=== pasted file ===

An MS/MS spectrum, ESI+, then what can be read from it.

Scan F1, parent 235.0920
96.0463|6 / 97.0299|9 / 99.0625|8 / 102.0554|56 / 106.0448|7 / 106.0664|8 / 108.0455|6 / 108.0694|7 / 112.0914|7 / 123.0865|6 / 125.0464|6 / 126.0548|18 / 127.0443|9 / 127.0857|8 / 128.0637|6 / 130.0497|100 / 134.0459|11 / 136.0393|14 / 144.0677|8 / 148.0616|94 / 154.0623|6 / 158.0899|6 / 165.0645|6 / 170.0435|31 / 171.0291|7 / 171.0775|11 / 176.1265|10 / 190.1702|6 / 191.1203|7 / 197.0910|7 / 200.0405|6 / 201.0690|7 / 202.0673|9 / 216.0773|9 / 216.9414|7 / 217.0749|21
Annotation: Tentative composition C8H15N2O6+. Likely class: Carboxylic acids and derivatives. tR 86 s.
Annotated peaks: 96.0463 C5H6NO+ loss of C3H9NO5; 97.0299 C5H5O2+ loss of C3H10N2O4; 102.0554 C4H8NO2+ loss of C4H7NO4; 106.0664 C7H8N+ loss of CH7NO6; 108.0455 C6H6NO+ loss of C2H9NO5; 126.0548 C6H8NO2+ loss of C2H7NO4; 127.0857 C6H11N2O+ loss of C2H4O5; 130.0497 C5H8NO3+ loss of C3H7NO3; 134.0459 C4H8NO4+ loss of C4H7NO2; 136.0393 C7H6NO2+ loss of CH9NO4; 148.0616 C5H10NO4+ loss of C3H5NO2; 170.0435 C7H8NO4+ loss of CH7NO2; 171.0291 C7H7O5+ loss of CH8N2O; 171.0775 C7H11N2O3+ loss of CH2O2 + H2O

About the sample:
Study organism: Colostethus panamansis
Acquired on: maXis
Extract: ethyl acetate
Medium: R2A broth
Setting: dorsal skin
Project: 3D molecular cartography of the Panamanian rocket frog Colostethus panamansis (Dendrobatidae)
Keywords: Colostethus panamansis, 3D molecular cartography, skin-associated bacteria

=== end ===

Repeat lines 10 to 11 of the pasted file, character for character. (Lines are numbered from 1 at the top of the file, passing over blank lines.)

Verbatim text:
Medium: R2A broth
Setting: dorsal skin